Due to vast technological advances, our ability as social service providers to collect and assess evidence has improved dramatically throughout the late 20th and early 21st century. As a result, evidence-based practice models are becoming more widespread.
Furthermore, funders, both private foundations and governmental organizations, are starting to insist more and more on the use of evidence-based practices in social work fields. As a result, it is becoming increasingly important for anyone working in the social services sector to have a solid understanding of evidence-based practice models. The Washington State Institute for Public Policy (WSIPP) even keeps an Updated Inventory of Evidence-Based, Research-Based and Promising Practices, speaking to the importance of these concepts in the public sector.
Keep reading to learn more about the types and components of evidence-based practice models and how they can affect your organization’s work.
Before we look at the types of models out there, it is important to first understand what constitutes an evidence-based practice. According to the Social Work Policy Institute:
Evidence-based practice (EBP) is a process in which the practitioner combines well-researched interventions with clinical experience and ethics, and client preferences and culture to guide and inform the delivery of treatments and services.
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Because our ease of access to information has improved drastically in the past few decades, acquiring evidence is a much simpler process and has certainly prompted the move towards evidence-based approaches.
However, evidence-based practice implies more than simply acquiring data. According to the Council on Social Work Education, there are five important steps involved in any evidence-based practice model.
1. Formulating a client, community or policy-related question
2. Systematically searching the literature
3. Appraising findings for quality and applicability
4. Applying these findings and considerations in practice
5. Evaluating the results.
This last step is particularly significant because evidence-based practice models need to continuously improve if they are to be effective. As a result, each new case should be considered additional evidence and should be analyzed along with the pre-existing data. This kind of perspective helps our social service practices continue to keep pace with a changing world.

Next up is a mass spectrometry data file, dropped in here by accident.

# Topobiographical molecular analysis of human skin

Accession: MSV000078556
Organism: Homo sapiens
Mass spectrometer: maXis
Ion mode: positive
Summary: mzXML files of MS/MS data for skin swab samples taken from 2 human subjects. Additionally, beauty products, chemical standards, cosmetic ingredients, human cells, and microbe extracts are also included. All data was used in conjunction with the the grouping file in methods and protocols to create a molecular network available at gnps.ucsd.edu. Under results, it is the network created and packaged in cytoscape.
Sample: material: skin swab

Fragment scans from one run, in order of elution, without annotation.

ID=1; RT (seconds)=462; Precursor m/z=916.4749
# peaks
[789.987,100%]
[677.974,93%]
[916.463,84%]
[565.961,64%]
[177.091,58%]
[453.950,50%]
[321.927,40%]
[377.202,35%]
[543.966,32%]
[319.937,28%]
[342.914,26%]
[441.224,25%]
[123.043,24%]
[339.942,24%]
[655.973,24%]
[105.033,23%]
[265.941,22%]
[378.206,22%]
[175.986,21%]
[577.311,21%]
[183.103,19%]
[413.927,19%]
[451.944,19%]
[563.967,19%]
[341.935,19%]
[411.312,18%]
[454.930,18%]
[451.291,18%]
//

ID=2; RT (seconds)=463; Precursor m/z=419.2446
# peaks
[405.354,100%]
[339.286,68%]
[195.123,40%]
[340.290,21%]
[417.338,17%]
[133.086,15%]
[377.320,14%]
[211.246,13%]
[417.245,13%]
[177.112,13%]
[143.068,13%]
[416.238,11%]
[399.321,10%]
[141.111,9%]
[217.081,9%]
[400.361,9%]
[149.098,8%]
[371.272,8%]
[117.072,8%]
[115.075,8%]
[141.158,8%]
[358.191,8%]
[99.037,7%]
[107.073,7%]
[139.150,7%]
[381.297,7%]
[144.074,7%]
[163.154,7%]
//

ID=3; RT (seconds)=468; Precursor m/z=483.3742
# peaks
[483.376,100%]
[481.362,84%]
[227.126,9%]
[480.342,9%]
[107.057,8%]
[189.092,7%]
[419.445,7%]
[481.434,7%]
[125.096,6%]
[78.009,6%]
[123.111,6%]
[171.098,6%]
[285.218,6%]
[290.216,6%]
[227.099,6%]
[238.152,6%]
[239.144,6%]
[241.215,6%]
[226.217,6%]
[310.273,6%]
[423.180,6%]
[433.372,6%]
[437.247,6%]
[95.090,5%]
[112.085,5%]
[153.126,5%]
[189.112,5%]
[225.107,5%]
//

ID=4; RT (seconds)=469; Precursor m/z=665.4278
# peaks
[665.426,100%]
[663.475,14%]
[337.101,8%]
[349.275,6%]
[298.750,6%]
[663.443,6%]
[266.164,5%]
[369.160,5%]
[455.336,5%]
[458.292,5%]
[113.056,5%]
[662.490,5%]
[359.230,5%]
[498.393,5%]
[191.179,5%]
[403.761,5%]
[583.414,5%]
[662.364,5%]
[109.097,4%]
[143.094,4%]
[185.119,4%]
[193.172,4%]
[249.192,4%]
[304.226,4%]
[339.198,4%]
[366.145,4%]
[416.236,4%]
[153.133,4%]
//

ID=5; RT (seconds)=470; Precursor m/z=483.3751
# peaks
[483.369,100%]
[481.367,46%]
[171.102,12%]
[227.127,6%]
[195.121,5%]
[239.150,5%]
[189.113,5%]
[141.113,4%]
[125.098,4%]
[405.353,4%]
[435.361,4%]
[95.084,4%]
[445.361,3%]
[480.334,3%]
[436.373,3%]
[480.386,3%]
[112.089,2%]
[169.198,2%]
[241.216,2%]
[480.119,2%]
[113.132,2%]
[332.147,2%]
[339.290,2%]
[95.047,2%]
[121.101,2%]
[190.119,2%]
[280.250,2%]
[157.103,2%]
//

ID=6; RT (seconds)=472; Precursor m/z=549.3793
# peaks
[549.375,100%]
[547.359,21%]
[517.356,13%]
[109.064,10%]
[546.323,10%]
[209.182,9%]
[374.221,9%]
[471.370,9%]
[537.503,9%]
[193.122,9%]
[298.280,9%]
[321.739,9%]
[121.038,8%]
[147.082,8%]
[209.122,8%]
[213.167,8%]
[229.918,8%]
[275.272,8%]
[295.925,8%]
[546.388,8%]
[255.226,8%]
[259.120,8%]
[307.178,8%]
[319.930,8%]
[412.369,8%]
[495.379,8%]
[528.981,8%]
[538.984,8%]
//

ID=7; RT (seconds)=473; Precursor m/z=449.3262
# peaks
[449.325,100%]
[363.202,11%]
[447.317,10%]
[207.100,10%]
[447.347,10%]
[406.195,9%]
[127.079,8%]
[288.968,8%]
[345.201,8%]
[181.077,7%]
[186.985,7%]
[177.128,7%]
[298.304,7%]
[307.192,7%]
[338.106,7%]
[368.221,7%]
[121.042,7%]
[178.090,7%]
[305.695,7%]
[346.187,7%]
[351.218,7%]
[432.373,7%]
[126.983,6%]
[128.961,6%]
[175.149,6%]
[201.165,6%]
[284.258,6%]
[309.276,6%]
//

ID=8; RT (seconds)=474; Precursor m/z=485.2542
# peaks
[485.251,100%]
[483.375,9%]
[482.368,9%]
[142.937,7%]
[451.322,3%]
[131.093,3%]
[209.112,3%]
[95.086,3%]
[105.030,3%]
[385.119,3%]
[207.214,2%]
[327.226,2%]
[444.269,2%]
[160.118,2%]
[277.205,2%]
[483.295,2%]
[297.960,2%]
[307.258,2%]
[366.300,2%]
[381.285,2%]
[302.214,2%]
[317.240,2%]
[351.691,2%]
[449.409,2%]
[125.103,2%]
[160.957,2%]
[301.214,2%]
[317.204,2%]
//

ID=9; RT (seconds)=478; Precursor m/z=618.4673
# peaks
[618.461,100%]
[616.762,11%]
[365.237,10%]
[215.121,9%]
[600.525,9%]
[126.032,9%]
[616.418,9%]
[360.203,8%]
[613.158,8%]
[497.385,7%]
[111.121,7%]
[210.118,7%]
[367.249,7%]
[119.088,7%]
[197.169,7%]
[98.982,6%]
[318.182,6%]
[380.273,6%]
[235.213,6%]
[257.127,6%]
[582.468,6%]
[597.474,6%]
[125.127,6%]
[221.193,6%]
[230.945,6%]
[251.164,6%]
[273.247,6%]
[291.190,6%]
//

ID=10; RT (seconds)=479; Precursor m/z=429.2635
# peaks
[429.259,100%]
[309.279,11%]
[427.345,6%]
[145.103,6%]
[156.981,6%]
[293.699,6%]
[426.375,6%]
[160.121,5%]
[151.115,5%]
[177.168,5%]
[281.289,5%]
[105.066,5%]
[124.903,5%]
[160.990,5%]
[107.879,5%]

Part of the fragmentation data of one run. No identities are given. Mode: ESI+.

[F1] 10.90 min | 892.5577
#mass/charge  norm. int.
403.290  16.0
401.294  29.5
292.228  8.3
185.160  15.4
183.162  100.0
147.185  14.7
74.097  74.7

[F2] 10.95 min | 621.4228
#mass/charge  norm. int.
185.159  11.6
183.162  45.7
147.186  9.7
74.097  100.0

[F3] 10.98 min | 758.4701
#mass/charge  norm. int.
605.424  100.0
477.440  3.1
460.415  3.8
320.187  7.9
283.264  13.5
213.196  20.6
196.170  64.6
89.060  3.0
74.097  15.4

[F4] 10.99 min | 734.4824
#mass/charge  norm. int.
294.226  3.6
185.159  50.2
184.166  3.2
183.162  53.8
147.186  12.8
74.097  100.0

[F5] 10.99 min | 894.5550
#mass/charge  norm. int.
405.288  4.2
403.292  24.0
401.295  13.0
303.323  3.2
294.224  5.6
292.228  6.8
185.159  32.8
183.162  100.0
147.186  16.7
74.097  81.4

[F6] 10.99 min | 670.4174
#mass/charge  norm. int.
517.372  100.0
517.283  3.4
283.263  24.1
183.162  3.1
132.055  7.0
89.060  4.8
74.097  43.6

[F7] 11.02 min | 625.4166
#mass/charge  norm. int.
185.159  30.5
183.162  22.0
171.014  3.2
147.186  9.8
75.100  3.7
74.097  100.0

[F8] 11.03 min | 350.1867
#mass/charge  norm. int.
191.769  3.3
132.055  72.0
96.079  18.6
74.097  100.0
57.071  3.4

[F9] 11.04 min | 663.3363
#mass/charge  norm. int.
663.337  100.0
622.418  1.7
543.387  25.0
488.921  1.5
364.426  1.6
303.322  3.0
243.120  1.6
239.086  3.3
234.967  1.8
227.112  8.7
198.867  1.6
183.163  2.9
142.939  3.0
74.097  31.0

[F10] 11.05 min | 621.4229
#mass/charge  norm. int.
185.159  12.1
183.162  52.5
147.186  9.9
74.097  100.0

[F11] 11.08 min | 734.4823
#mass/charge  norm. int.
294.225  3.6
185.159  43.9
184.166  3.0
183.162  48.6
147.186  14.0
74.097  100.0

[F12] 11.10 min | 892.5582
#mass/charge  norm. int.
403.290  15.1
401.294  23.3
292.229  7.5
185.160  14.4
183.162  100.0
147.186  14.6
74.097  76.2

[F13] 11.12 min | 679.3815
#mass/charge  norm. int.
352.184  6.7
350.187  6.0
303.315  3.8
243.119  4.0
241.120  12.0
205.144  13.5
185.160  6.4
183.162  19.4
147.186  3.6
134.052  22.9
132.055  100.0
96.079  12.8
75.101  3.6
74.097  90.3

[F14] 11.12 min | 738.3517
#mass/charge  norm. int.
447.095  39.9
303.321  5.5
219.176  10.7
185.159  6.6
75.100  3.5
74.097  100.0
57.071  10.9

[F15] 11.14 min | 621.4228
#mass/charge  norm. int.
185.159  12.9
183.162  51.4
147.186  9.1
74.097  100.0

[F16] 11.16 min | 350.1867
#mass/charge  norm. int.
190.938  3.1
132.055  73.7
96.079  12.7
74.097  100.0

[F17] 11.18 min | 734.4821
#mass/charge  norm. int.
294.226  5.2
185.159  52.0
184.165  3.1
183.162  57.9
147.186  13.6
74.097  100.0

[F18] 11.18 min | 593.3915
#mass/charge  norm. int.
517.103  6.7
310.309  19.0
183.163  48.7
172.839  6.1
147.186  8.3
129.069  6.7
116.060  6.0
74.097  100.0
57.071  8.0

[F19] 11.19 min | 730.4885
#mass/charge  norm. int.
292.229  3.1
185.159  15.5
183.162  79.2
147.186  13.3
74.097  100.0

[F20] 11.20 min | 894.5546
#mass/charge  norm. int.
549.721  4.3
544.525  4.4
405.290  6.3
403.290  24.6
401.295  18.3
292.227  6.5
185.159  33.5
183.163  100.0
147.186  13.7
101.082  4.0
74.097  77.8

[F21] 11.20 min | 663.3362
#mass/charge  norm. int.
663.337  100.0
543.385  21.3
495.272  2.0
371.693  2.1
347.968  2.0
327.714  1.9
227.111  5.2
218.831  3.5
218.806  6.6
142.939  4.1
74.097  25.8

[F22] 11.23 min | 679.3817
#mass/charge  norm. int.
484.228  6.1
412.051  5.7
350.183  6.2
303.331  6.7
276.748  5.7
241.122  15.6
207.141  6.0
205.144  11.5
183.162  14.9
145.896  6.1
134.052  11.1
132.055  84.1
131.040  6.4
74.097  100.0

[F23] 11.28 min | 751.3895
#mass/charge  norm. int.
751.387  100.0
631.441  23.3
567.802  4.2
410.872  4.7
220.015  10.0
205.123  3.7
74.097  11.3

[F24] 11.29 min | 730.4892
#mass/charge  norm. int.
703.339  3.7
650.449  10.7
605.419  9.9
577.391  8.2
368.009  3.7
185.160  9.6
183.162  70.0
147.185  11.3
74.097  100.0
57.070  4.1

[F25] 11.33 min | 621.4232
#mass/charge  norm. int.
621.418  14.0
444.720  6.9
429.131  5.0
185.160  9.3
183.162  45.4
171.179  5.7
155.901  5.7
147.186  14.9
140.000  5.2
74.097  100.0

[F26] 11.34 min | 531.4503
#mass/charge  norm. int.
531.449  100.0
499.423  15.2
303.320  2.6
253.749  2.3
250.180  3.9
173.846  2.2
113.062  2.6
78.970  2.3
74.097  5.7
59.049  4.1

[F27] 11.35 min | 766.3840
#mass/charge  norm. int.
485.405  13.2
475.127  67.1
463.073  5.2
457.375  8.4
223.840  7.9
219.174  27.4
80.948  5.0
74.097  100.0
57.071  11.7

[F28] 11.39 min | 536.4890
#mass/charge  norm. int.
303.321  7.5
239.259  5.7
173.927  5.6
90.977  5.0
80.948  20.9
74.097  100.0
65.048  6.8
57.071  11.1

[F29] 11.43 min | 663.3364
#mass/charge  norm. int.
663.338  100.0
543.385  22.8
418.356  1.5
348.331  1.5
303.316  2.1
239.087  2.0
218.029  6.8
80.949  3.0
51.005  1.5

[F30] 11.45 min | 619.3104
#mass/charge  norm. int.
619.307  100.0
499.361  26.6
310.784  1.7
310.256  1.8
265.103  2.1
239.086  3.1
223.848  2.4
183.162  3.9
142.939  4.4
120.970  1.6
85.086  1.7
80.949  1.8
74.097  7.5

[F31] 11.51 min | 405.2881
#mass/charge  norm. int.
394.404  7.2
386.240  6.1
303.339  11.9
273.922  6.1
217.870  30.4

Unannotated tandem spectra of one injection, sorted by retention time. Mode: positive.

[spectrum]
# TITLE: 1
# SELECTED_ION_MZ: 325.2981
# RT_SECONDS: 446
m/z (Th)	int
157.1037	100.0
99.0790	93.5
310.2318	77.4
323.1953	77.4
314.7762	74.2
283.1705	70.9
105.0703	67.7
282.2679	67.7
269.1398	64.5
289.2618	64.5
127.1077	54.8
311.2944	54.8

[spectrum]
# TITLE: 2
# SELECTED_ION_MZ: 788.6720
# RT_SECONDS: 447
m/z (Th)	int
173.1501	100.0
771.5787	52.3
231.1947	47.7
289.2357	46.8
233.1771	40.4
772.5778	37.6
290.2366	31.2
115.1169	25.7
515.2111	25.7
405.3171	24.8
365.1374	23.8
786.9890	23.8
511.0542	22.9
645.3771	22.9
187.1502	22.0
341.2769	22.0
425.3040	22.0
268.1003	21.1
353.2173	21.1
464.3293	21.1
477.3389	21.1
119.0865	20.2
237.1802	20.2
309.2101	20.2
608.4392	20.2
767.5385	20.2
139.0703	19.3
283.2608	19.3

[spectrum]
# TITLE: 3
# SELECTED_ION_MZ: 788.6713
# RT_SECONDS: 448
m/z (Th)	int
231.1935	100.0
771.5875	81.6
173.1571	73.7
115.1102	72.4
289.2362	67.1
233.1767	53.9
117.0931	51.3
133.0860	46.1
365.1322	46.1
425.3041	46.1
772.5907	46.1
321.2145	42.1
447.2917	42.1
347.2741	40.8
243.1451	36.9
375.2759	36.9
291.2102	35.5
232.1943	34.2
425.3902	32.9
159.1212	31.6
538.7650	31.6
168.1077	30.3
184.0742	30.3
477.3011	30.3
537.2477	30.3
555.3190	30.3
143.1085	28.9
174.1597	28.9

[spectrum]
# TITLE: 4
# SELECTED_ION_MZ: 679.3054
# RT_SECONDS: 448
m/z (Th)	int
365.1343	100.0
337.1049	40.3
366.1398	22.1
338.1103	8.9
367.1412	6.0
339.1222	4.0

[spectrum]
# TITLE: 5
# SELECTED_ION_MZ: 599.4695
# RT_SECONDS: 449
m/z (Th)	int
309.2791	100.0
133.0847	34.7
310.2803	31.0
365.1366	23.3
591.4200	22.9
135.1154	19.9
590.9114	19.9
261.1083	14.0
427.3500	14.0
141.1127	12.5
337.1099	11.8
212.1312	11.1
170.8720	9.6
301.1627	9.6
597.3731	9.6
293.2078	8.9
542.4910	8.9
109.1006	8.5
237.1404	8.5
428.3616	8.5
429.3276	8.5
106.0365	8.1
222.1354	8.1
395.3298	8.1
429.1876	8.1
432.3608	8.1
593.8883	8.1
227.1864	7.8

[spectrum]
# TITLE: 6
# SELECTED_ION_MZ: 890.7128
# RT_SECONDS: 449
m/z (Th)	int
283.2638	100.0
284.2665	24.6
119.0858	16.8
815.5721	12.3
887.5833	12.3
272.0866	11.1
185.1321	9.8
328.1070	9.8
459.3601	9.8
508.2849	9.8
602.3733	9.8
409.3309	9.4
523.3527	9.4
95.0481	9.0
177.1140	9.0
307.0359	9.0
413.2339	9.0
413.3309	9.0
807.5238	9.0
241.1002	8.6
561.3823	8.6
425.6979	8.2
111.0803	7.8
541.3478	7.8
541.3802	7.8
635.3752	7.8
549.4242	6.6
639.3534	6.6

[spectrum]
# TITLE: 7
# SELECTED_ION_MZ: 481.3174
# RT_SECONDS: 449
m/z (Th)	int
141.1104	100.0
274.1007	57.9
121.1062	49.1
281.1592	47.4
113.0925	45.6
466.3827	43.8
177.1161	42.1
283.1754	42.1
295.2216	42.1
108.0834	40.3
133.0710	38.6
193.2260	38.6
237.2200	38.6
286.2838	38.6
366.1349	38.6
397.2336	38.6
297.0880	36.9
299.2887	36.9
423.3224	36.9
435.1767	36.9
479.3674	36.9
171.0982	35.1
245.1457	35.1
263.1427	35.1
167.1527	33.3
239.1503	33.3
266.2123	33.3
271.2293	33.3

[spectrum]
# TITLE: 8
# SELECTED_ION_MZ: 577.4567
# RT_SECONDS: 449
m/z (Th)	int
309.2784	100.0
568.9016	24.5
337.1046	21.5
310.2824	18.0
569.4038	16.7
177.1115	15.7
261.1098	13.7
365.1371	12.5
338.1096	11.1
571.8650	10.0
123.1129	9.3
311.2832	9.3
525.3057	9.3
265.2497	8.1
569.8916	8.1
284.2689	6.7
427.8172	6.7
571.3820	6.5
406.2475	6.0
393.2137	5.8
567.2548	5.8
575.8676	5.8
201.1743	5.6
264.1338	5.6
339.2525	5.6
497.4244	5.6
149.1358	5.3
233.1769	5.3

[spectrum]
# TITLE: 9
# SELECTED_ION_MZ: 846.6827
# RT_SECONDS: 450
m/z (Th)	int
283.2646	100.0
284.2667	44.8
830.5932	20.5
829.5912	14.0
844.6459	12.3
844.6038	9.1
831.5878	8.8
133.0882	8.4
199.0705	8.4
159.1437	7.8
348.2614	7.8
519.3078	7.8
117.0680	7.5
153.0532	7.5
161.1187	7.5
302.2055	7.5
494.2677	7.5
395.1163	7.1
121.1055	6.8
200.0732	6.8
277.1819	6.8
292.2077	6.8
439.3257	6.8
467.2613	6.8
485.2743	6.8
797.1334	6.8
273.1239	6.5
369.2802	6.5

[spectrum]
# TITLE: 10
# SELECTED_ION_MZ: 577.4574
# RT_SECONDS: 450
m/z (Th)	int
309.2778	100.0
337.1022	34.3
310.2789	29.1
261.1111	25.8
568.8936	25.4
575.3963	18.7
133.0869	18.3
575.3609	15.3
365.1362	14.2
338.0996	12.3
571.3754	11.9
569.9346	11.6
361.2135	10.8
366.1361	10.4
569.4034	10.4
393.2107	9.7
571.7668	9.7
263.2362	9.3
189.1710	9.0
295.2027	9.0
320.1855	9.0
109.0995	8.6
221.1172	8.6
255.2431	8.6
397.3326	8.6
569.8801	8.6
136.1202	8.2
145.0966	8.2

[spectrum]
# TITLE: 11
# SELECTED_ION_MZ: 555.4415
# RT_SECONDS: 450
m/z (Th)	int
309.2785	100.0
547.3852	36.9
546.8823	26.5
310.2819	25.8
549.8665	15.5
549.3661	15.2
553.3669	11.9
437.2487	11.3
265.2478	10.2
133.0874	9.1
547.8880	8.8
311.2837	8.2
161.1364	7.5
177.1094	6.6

While much could be written about evidence-based practice models, we are just going to touch on a few key concepts and models, as well as resources where you can obtain additional information.
While not a model, per se, there are also numerous tools available to organizations looking to implement Evidence-Based Practice models. For example, the Annie E. Casey foundation’s Blueprints for Healthy Youth Development is an interactive website that helps organizations identify and fund programs that are scientifically proven. Similarly, TRASI or Tools and Resources for Assessing Social Impact, from the foundation center, can help organizations learn what tools are out there to aid them in measuring outcomes and utilizing evidence.
On a national level, the social services world is just beginning to understand what evidence-based practice models can look like and how they will help our organizations. More models are sure to emerge over the next few years that will offer better standards for implementing evidence-based approaches. Resources like this one from the Promising Practices Network are helping organizations begin to look at how to create evidence-based practice models that meet the highest standards currently set in the industry.
Furthermore, with the widespread use of software like Social Solutions’ Software, our ability to collect and analyze data will continue to improve drastically, enabling even better outcomes for clients and constituents through the use of evidence-based case management and other evidence-based practices.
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